A post-frontier in transformation: land relations between access, exclusion and resistance in Jambi province, Indonesia

In the year 1985 Sumatra’s forest cover extended over 57% of the island but due to an average deforestation of 550.000 ha per year, forest cover decreased to 30% in the year 2007 (WWF w.y.). Immense landscape transformation processes were the main causes for this rapid change. While Jambi is one of Sumatra’s main rubber producing provinces (Miyamoto 2006) oil palm cultivations expanded significantly from the mid-1990s onwards (Caroko et al. 2011). In 2010, the total plantation area of oil palms reached 7.8 million ha. In Jambi alone concessions for oil palm plantations were granted for 1.1 Mio. ha in 2009 (Slette & Wiyono 2011). Land use change is determined by a variety of different factors. Wood extraction, agricultural expansion and infrastructure development are considered as proximate causes of landscape transformation. But the list of underlying causes of diverse demographic, economic and cultural factors is manifold (Geist & Lambin, 2002). Modern socio-ecological research therefore focuses on the interdependent relations between society and nature asking how landscape transformation is affected by socio-economic factors and how changed land use patterns impact rural livelihoods.

BB C02 Jambi 2

The main objectives of the project are to identify conditions and drivers of present cultural landscape transformation and to analyse the impact of cultural landscape transformation on rural livelihoods in selected villages close to Harapan Rainforest and Bukit Duabelas National Park. The main task is to identify the asset portfolios on household level and to identify local adaptation strategies to changing conditions.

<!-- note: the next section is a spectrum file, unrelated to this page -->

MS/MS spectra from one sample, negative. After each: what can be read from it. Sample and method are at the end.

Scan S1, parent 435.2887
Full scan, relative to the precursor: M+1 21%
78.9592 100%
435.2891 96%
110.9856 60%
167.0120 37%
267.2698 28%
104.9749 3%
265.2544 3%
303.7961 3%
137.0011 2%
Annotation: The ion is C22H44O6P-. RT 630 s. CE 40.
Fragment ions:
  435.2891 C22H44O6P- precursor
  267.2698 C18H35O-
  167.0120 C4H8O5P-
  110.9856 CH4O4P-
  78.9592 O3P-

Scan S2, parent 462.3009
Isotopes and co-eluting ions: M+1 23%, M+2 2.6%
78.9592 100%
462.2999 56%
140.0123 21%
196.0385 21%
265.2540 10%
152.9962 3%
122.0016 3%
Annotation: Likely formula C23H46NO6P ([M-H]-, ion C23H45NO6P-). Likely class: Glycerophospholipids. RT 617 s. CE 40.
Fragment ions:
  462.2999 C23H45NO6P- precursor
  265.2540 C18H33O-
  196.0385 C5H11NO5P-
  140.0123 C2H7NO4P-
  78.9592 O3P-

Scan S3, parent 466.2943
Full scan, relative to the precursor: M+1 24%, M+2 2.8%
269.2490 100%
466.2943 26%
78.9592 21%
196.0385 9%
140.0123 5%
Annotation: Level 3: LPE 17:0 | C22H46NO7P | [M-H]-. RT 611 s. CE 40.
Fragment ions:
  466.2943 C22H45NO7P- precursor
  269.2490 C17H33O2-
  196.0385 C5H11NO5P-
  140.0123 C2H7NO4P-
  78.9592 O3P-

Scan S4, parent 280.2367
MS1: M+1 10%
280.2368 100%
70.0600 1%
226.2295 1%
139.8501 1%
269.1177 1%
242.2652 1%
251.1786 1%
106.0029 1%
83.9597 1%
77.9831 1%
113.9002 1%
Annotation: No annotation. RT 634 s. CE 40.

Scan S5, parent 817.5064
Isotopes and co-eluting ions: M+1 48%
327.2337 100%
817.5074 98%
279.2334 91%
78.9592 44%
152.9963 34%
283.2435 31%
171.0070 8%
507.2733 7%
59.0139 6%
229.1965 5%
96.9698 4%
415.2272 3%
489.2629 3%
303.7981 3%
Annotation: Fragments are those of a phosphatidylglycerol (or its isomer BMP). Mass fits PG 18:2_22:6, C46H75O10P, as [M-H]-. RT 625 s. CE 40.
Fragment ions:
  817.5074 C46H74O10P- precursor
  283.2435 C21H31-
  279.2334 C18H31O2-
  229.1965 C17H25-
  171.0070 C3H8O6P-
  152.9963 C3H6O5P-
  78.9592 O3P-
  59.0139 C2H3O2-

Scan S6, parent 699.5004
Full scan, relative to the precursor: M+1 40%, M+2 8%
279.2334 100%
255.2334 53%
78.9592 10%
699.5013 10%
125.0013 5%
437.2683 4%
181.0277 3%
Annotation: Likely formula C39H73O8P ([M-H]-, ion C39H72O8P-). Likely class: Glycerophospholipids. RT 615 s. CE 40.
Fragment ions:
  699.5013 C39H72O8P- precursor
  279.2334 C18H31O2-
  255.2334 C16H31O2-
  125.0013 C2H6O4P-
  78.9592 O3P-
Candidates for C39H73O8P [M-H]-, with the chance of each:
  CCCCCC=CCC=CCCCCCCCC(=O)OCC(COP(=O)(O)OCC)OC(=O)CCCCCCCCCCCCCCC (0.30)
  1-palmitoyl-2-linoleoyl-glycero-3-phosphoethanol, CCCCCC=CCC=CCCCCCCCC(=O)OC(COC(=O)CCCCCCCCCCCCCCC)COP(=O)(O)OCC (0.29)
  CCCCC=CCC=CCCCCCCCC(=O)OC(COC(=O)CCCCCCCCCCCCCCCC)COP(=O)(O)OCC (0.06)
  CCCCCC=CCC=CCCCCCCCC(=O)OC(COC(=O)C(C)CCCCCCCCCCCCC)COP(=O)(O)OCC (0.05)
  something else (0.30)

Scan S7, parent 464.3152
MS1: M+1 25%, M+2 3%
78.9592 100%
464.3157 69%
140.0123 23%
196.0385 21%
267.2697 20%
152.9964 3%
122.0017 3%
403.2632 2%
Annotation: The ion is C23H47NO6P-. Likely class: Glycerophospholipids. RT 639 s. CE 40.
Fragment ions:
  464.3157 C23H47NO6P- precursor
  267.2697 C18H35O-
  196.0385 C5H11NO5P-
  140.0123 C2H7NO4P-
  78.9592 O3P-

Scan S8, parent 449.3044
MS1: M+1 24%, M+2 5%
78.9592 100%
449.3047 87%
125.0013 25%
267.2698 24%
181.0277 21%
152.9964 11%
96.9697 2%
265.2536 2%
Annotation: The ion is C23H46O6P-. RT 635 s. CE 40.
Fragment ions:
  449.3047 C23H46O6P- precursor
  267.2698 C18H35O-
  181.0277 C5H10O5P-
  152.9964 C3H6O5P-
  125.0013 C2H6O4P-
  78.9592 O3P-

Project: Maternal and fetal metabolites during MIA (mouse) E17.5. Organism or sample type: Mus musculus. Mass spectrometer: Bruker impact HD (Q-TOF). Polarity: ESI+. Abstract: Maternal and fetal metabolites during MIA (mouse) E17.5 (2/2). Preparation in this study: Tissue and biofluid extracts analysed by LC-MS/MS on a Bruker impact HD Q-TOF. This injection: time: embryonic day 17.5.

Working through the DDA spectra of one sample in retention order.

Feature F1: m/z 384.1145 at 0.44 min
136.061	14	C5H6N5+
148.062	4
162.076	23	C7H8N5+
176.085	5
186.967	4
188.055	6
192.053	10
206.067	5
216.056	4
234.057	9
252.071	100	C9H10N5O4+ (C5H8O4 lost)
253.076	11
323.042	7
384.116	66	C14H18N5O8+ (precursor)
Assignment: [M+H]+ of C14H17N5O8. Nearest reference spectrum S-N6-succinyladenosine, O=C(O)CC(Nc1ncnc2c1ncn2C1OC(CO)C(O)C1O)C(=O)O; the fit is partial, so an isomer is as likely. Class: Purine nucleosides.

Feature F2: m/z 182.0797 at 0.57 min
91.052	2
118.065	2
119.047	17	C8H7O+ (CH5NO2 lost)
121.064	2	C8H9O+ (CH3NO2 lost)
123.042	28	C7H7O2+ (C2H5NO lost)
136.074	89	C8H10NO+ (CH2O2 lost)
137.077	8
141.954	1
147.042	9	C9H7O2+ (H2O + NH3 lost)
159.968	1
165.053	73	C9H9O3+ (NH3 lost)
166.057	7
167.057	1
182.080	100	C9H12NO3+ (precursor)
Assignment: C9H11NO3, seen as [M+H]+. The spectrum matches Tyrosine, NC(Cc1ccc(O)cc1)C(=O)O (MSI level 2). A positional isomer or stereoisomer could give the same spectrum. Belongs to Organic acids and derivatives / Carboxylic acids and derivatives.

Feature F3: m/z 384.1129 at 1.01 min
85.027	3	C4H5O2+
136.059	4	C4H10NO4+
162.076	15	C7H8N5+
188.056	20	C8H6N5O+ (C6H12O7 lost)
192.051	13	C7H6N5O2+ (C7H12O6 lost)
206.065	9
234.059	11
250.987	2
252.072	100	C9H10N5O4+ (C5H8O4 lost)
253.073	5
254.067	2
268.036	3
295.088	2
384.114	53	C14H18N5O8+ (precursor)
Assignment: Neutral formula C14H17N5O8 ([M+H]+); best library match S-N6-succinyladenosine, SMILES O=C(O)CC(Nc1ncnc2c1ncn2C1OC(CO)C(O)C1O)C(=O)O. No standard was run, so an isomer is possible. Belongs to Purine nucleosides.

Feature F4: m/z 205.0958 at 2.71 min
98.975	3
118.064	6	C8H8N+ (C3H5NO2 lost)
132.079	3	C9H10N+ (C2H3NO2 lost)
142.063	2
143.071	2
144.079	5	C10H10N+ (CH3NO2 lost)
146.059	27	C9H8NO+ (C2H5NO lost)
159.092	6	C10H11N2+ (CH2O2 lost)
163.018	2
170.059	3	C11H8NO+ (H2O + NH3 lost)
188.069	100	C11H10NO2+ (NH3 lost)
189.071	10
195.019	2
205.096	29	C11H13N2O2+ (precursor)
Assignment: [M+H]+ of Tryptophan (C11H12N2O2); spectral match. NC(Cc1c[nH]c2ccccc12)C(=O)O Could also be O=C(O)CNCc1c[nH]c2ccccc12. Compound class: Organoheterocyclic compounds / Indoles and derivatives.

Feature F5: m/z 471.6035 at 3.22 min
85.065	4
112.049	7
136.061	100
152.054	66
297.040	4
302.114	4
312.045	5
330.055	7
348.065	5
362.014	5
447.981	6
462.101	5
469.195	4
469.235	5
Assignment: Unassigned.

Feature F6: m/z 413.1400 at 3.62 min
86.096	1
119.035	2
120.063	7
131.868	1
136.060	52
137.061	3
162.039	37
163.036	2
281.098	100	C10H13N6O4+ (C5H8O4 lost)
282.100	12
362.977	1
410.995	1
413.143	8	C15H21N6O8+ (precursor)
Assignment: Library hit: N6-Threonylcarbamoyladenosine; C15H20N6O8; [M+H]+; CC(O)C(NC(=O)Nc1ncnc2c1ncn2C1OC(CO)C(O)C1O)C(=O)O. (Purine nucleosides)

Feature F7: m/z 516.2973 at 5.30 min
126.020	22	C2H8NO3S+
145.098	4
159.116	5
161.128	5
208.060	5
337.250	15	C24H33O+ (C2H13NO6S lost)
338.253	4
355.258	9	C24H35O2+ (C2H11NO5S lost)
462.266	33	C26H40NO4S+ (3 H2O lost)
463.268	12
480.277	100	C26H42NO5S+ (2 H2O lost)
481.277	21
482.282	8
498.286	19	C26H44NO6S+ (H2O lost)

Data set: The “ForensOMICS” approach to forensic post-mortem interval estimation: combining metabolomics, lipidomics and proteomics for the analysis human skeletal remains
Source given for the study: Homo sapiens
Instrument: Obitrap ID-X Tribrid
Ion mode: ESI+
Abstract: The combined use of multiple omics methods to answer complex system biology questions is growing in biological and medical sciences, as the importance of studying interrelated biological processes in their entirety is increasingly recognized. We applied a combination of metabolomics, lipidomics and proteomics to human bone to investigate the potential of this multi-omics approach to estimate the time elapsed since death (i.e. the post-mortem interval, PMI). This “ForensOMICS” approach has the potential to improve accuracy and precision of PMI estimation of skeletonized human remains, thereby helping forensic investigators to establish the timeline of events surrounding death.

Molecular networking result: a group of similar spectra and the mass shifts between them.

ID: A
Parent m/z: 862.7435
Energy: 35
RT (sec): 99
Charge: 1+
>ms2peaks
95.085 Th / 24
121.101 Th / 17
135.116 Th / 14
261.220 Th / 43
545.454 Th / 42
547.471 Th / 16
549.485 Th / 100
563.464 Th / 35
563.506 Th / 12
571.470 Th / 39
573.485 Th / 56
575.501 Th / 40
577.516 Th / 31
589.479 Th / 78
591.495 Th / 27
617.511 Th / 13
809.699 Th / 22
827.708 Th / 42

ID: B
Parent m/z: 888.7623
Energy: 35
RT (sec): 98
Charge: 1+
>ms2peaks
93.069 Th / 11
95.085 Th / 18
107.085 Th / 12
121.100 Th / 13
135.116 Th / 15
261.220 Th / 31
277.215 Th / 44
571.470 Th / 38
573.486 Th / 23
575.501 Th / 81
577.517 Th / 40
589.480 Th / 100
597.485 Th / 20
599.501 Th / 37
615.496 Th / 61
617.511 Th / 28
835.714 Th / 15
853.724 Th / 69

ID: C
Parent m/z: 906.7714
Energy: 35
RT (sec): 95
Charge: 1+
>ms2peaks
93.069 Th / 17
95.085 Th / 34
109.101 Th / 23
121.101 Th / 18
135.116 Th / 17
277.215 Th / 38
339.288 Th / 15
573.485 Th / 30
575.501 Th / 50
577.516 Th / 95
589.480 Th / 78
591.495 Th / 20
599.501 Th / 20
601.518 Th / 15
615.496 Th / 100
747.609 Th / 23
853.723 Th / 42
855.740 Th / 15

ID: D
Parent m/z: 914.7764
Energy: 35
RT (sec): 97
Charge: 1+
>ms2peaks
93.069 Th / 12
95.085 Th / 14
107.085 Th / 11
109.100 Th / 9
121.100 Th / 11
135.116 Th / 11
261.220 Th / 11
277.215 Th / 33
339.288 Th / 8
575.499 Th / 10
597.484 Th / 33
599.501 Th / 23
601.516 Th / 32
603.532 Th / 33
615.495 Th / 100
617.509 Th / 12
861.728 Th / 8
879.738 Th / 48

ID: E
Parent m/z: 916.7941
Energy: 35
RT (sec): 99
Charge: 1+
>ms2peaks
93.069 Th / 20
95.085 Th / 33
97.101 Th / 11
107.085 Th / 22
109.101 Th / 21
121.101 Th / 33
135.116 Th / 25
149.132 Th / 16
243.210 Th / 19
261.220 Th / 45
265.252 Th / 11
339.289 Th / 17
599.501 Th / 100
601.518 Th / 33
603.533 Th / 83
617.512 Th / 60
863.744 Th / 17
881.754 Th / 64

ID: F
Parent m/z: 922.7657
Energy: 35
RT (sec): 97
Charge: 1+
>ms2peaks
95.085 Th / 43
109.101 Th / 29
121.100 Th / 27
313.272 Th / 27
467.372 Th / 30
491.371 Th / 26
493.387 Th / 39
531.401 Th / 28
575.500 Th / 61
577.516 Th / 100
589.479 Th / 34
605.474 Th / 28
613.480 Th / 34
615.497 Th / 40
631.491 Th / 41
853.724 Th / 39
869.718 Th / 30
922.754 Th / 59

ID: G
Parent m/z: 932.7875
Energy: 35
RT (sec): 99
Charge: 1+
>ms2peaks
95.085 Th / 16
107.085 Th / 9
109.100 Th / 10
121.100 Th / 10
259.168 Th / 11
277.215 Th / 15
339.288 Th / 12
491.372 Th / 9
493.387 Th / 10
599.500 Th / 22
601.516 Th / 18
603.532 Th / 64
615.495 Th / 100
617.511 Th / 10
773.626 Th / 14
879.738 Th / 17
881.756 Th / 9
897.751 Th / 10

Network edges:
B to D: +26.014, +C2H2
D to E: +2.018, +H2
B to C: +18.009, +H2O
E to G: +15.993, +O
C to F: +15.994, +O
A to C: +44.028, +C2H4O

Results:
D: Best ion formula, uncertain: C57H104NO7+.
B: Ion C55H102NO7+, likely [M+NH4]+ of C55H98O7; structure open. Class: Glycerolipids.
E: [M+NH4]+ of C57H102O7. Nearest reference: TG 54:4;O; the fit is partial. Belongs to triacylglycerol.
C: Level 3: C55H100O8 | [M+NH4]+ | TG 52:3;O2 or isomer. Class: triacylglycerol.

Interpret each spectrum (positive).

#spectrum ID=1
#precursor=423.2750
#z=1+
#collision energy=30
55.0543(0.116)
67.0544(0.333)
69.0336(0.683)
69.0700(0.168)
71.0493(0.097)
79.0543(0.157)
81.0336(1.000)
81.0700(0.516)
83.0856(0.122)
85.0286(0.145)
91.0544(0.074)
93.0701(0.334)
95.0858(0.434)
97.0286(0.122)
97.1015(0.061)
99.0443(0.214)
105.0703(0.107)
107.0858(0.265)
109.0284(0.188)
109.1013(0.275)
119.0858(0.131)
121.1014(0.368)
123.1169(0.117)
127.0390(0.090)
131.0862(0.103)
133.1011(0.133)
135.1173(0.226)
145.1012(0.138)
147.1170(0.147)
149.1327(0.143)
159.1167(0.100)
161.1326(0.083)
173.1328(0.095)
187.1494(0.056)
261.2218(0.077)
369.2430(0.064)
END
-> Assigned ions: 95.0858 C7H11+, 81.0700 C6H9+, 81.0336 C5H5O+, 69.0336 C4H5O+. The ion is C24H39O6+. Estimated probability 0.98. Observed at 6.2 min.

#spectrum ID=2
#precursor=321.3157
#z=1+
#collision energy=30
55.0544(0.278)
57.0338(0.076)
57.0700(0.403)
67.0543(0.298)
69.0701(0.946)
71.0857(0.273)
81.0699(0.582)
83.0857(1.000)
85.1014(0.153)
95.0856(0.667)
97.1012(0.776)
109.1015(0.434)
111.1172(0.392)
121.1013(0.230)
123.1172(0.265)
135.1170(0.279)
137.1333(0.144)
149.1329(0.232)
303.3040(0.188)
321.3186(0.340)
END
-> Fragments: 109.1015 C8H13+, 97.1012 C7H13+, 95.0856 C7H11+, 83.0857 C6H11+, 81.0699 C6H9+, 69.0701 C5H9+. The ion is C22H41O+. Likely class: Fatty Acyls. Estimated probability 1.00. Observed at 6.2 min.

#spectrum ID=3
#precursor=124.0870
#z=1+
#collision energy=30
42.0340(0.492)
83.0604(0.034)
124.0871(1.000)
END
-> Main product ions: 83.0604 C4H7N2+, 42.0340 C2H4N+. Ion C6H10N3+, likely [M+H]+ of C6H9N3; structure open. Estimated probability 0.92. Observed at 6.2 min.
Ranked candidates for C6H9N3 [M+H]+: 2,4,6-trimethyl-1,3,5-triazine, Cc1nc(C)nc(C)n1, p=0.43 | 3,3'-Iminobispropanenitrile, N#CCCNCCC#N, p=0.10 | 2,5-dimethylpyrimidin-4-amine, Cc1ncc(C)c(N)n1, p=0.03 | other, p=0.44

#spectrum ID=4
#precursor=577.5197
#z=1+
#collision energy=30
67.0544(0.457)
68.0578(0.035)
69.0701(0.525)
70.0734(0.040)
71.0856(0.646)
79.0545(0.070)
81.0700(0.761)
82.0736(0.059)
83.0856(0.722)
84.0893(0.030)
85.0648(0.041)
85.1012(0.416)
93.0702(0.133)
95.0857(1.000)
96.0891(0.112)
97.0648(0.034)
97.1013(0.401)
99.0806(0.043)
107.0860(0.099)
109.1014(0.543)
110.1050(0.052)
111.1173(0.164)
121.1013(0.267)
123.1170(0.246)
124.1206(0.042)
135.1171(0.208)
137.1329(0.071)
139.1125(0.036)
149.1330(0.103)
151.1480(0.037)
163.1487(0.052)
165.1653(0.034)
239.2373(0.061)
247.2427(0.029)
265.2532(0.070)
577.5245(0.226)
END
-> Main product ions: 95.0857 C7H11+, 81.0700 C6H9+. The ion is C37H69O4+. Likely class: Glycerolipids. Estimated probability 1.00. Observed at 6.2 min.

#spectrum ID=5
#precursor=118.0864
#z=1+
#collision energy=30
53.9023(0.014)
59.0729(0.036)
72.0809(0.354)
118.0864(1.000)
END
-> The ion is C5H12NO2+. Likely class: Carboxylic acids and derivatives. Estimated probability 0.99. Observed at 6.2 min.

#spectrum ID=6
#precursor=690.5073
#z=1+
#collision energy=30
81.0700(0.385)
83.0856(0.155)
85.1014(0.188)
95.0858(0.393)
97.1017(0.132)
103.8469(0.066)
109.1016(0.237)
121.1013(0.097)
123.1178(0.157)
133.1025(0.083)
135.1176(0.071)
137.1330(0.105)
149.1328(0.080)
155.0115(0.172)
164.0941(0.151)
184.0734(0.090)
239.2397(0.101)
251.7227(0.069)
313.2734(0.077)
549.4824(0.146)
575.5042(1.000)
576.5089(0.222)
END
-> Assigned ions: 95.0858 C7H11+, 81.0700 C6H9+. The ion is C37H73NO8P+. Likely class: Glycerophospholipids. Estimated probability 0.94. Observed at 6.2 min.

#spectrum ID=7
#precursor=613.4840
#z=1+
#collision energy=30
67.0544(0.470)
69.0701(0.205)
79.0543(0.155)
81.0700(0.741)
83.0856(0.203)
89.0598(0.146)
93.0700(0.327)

In a first step the current cultural landscape transformation processes in Sumatra are caught by a literature review. In a second step stakeholders will be identified through an up to date discourse analysis (Jakarta Post, Jambi Newspaper) on land transformation issues. To explain local land use transformation systems, villages will be selected in both research areas to conduct case studies and implement a household survey in order to understand local livelihood strategies and environmental assets of farmers. Semi-structured focus group interviews with stakeholders on village level will be applied in order to gain an in-depth understanding of landscape transformation. Finally, expert interviews with stakeholders on the regional and provincial level will be carried out.

Main research foci are:

  • Socio-cultural and socio-economic drivers of current landscape transformations
  • Local adaptation strategies to changing environmental conditions

BB C02 Jambi 1